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OSHA Report Released on BP Response Workers - Injuries & Illnesses - April 22 2010 thru July 4 2010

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posted on Jul, 6 2010 @ 10:20 PM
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OSHA's Efforts to Protect Workers

"OSHA has stationed safety and health professionals throughout the Gulf Region who visit worksites every day to protect oil response cleanup workers from health and safety hazards. OSHA staff is evaluating the safety at worksites around the Gulf, covering the vessels of opportunity, beach cleanup, staging areas, decontamination, distribution and deployment sites. When OSHA finds problems or learns about them from workers, it immediately brings them to the attention of BP and ensures that they are corrected. OSHA also raises its concerns through the Unified Command so they are addressed across the entire response area. OSHA is also ensuring that workers are provided, free of charge, appropriate personal protective equipment such as boots, gloves and other protective equipment.

Exposure to Toxic Chemicals. To ensure that workers are not exposed to dangerous levels of toxic chemicals, OSHA is conducting its own independent air monitoring both on shore and on the cleanup vessels and is reviewing data from BP, the Environmental Protection Agency (EPA) and the National Oceanic and Atmospheric Administration (NOAA). At this time, OSHA has identified no exposures that exceed any of the most up-to-date standards for hazardous chemicals. See more information on OSHA's sampling strategy, detailed findings

In order to keep track of whether or not workers are getting sick, it is extremely important that OSHA, NIOSH and other federal agencies receive accurate reports on any symptoms or illnesses suffered by workers. So far, more than half of cleanup worker injuries and illnesses required only first aid treatment. The most common injuries onshore and offshore are cuts and bruises, as well as insect bites/stings for onshore workers and sprains for those working offshore. The most common illness is heat stress. See the full NIOSH Report or the BP Deepwater Horizon Recordable Injury and Illness Data.

Set forth below is recordable injury and illness data for the Unified Command response to the Deepwater Horizon Gulf of Mexico incident. Response workers have had both non-recordable first aid cases and recordable injuries and illnesses. The Occupational Safety and Health Administration (OSHA) regulations concerning recordability found at 29 CFR Part 1904 were followed in determining whether an injury or illness was considered to be recordable or a first aid case. This data covers the time frame from the beginning of the response on April 22, 2010 up to the present. Some of the incidents represented by the data below are still being investigated and are subject to future changes.

The Unified Command will update this data when additional information becomes available. At this time the Deepwater Horizon response is being managed out of the following locations:New Orleans, Louisiana, Houma, Louisiana, Houston and Mobile, Alabama. This data is reported separately for each of these sites, and some of the injury and illness data below is presented for the sites individually.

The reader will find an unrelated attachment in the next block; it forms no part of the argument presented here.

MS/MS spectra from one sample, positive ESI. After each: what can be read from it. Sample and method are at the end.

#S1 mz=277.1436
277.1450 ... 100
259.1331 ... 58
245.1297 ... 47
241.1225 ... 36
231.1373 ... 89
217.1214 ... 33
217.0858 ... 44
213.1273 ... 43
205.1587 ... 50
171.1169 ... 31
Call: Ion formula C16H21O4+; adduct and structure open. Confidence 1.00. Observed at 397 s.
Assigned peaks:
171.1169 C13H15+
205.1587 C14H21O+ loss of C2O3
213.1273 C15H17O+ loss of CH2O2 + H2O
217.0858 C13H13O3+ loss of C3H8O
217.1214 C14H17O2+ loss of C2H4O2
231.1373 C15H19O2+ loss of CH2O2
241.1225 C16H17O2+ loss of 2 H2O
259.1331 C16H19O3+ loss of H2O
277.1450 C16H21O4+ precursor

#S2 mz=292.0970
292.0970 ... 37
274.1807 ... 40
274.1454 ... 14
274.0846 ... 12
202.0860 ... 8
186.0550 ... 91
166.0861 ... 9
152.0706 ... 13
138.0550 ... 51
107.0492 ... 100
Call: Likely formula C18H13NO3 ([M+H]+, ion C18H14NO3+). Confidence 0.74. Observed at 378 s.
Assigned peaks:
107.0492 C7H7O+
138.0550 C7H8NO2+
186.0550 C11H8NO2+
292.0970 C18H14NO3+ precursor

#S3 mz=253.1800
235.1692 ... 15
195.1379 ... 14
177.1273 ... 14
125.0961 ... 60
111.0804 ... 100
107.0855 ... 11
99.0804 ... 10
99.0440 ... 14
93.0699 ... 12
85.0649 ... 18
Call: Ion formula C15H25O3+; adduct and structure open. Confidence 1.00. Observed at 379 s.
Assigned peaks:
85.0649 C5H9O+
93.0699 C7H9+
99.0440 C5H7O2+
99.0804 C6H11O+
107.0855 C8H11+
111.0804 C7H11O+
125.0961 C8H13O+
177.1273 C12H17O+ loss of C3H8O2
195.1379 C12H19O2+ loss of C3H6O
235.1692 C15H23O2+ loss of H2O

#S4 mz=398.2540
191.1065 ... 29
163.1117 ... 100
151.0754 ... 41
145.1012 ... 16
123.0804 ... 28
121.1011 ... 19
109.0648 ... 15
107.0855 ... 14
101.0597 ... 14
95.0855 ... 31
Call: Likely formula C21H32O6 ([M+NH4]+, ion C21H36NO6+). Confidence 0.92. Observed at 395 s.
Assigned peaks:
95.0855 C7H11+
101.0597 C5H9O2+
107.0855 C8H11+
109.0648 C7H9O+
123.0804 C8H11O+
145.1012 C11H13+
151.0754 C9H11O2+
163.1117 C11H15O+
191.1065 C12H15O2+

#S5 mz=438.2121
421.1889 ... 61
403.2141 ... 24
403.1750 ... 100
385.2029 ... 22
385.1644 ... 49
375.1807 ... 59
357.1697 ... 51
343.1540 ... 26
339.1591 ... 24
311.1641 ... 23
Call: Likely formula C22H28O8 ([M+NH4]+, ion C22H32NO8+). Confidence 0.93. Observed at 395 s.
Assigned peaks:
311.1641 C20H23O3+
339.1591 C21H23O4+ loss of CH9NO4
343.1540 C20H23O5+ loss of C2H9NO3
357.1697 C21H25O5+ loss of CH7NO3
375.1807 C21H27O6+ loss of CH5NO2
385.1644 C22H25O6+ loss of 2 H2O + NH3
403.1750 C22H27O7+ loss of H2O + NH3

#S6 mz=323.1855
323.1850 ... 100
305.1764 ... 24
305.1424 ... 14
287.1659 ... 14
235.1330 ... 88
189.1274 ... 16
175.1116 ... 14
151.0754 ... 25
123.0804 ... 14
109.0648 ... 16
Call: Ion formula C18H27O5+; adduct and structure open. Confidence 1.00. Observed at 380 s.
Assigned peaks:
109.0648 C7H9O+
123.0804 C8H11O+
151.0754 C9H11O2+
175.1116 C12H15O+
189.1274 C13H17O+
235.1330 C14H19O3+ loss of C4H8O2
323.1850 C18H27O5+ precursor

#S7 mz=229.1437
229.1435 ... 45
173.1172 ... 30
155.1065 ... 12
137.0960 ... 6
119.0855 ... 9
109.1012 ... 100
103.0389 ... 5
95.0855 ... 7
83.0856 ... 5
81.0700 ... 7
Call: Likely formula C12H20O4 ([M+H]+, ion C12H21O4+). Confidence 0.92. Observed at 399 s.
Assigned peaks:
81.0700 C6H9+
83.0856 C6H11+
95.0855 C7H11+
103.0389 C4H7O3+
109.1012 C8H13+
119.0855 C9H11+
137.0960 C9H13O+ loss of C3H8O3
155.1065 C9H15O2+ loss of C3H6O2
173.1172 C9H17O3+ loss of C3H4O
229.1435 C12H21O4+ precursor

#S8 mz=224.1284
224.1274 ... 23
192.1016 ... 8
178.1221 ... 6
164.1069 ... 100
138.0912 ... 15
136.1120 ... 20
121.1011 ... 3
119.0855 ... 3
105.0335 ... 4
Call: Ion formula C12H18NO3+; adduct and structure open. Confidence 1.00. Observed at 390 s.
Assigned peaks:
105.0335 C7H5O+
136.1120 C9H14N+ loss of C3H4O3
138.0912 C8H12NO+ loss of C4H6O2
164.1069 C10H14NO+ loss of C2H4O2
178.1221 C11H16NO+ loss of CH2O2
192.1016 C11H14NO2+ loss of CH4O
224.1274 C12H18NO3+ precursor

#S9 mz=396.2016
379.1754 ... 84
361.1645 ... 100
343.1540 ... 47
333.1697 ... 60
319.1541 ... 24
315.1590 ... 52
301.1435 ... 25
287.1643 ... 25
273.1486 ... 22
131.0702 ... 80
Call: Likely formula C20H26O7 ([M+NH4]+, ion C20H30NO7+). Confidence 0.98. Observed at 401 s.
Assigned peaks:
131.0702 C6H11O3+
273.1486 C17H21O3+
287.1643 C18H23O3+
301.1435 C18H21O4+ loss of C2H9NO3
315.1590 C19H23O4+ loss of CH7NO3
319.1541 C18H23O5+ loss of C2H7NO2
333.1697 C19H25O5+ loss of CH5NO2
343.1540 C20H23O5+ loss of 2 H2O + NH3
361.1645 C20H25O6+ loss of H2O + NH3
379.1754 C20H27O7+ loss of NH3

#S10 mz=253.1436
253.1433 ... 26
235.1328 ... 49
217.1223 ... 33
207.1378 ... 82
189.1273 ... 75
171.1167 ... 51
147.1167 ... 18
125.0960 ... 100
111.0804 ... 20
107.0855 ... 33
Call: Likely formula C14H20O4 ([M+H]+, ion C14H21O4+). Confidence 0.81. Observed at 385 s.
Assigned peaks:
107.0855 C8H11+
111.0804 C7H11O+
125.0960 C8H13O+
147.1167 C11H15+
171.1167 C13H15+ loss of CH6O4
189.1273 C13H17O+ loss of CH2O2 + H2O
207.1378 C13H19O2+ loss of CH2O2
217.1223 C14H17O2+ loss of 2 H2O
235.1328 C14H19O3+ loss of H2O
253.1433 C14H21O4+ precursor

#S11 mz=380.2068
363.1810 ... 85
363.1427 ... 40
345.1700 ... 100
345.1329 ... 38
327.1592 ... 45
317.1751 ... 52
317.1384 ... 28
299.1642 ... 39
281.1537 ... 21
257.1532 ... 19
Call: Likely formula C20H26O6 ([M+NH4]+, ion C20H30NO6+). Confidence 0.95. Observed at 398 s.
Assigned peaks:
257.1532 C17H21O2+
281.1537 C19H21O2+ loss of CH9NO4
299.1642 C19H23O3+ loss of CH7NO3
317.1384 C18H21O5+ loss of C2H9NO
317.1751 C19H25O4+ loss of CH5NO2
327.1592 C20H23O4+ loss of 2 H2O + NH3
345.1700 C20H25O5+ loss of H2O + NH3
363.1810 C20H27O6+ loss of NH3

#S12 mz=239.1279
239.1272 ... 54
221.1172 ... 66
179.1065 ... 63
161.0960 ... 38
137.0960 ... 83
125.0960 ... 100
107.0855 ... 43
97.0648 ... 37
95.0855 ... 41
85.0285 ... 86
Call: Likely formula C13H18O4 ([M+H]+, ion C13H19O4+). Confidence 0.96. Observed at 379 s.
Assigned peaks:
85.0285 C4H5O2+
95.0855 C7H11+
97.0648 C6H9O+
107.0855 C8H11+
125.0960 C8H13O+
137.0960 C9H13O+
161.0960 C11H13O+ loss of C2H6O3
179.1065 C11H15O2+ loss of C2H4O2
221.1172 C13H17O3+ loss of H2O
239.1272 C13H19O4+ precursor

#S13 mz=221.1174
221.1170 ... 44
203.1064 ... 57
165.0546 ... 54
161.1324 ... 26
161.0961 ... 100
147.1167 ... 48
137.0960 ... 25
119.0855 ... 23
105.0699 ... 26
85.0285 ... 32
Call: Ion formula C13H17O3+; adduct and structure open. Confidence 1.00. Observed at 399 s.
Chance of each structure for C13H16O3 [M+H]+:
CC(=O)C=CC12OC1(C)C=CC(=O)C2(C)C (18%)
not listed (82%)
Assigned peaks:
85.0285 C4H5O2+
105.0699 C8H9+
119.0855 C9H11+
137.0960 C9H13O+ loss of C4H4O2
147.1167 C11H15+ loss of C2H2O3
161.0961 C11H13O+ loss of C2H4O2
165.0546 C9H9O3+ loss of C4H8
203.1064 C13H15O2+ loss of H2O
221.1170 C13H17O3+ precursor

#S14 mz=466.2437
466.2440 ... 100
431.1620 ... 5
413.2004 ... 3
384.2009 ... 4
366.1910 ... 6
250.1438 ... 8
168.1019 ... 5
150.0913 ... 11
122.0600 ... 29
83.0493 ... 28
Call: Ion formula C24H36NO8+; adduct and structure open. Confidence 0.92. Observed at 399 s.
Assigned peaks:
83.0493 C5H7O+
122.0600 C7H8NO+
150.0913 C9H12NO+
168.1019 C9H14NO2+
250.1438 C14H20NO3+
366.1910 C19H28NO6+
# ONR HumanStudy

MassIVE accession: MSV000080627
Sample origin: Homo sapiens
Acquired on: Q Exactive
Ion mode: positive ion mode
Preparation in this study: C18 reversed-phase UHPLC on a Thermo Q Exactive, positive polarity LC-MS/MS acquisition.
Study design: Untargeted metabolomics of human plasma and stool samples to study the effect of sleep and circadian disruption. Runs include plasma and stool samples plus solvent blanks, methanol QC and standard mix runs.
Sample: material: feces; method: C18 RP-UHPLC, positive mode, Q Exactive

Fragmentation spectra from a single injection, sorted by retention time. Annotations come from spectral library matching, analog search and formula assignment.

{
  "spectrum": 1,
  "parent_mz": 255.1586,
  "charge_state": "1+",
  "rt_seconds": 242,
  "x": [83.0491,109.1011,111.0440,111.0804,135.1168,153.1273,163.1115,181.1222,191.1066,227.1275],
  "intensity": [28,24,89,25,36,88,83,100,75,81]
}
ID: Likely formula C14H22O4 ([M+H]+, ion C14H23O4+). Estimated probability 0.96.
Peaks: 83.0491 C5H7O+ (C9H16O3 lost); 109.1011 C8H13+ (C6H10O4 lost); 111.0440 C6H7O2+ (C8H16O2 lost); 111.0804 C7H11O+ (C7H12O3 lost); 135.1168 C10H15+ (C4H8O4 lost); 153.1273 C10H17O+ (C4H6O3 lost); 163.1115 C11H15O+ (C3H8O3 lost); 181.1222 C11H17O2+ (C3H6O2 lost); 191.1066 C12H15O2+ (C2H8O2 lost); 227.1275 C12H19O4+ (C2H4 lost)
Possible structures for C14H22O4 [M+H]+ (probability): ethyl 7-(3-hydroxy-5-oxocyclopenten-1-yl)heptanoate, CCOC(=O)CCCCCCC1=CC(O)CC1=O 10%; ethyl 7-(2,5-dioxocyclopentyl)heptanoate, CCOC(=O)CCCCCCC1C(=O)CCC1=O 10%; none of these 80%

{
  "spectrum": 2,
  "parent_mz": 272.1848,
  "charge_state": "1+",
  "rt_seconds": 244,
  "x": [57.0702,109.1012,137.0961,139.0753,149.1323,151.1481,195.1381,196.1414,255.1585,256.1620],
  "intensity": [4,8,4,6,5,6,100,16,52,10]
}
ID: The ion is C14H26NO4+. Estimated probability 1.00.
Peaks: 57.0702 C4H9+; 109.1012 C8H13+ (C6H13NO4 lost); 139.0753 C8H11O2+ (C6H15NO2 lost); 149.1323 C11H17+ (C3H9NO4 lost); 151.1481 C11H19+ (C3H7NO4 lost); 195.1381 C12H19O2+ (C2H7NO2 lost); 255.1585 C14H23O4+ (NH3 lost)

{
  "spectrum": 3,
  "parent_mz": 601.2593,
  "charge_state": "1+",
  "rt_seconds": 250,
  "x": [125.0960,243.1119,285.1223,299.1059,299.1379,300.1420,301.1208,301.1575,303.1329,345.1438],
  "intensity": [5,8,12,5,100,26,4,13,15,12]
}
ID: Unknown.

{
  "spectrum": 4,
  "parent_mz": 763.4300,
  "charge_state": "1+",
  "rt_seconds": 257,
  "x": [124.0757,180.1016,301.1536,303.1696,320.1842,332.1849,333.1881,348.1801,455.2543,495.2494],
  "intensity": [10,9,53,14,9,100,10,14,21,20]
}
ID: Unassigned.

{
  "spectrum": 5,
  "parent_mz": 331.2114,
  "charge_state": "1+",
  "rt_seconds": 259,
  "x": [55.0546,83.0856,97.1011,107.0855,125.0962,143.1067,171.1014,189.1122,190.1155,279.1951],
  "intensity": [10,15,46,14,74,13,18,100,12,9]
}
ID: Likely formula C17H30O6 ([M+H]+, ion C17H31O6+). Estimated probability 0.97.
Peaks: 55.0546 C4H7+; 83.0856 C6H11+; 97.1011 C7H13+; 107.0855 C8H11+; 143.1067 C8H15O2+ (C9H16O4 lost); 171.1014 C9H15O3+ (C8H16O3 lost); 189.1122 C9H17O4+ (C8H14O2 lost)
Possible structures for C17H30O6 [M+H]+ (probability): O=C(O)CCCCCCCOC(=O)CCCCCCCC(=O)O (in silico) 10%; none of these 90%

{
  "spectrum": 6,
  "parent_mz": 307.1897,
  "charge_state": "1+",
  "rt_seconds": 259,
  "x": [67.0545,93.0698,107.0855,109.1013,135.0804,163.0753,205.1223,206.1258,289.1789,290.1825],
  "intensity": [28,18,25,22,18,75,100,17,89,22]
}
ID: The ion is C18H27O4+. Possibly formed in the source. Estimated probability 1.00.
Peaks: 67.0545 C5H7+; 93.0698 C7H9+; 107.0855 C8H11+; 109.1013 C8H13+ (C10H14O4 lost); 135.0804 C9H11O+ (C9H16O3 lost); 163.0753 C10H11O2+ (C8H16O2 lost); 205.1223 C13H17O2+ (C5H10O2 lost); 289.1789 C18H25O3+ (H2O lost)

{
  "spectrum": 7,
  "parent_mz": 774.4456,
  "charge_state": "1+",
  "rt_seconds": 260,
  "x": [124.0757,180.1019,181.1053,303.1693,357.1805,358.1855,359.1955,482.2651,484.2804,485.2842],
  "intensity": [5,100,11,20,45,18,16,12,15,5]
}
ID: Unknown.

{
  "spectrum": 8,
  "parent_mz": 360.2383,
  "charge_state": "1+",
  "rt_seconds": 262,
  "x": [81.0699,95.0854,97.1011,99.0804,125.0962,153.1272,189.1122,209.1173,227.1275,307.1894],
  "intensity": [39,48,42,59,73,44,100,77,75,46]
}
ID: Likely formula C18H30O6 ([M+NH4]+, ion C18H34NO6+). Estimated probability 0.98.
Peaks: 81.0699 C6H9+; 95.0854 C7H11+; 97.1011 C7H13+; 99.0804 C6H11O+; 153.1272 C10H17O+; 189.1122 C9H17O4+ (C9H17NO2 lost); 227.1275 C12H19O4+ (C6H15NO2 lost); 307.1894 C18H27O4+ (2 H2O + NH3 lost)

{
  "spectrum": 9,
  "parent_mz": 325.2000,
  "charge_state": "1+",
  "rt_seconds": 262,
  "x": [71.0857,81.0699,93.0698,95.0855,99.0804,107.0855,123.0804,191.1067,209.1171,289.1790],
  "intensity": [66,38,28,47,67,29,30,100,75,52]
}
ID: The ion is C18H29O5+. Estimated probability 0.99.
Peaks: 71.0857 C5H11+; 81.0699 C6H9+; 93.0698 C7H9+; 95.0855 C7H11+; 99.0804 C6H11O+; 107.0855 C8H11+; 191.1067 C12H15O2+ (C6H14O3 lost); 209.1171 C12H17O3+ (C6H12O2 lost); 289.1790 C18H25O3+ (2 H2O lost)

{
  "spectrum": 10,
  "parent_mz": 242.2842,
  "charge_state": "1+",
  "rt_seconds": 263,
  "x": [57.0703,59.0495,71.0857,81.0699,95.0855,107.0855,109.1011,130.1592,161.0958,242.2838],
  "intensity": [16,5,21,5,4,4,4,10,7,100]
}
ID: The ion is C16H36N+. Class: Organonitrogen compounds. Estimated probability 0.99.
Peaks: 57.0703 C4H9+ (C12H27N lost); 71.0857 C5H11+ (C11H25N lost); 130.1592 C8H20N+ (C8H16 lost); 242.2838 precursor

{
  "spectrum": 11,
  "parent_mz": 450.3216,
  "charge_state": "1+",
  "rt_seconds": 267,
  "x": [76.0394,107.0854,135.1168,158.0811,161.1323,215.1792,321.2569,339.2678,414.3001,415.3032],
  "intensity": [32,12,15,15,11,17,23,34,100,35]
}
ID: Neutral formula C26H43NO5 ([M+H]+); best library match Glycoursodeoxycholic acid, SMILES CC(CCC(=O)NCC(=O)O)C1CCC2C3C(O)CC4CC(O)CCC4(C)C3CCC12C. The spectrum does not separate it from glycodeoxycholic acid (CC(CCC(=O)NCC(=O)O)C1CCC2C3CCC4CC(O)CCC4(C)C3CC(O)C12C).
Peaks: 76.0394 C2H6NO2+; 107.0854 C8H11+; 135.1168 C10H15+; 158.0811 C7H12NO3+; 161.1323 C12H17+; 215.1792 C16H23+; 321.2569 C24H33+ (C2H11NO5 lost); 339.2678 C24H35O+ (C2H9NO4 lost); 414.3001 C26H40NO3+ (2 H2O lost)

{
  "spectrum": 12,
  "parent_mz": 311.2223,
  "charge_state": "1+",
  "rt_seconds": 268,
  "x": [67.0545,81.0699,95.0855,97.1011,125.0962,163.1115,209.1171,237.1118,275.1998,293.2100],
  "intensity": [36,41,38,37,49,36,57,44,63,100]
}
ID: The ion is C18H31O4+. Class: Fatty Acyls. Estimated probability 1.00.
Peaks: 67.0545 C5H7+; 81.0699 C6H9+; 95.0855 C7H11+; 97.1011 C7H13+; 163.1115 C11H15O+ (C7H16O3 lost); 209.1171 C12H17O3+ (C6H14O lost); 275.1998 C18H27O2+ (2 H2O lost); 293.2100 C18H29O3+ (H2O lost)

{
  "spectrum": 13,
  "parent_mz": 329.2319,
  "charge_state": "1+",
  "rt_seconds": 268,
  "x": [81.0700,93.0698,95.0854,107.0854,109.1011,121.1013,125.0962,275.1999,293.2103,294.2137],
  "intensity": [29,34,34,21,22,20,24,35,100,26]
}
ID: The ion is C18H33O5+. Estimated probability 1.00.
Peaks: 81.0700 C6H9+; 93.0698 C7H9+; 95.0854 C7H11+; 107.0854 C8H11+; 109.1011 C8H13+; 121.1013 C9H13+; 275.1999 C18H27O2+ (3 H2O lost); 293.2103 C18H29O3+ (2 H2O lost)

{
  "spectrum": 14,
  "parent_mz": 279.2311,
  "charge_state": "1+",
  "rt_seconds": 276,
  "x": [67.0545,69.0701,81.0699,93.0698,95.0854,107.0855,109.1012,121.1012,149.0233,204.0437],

This log covers occupational injuries and vehicle accidents that incident response workers have reported in the course of their work to respond to the Deepwater Horizon incident. It does include reports by persons employed by local, state or federal government agencies. It does not include reports of injuries arising during or from the incident."

Detailed stats here: www.osha.gov...

Full Health Hazard Evaluation Here:

www.cdc.gov...

NIOSH Report of BP Illness and Injury Data:
www.cdc.gov...










[edit on 6-7-2010 by manta78]




posted on Jul, 6 2010 @ 10:26 PM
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Interesting. A lot of head and stomach and chest issues. And car wrecks


What are they doing in Houma?

Did I miss what the total worker population is?



posted on Jul, 6 2010 @ 10:32 PM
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Did you see all the van crashes... must be like a demo derby out there.. are these people intoxicated? Err, maybe they are on all the fumes from the corexit?



posted on Jul, 6 2010 @ 10:32 PM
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reply to post by ~Lucidity
 


I have not seen that yet. It did however list 489 illnesses and 618 injuries recorded so far.

Here's one update that I just located, but again it does not specify the total number of cleanup workers, only the total number involved in the response:

"Though more than 30,000 people have been hired in the response, the spokesman said he did not know how many of those were cleanup jobs. Many are claims processors, support staff and even people, like himself, hired to answer press calls."

Source: scpr.org...

[edit on 6-7-2010 by manta78]



posted on Jul, 7 2010 @ 04:38 PM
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reply to post by E-ville
 


Yes, I noticed that too. Dizzy...aches...chest pains...all that. A lot of accidents. I still haven't run across what the total population of workers is.

CNN's Dr. Gupta did a story about 128 workers who had to go to a clinic BP set up. Here.

Crazy stuff.



posted on Jul, 8 2010 @ 06:38 AM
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reply to post by manta78
 


I stopped reading when they said there were no hazardous chemicals or conditions.

Calling BS on OSHA.

Well, its to be expected. There purpose is to tax/fine.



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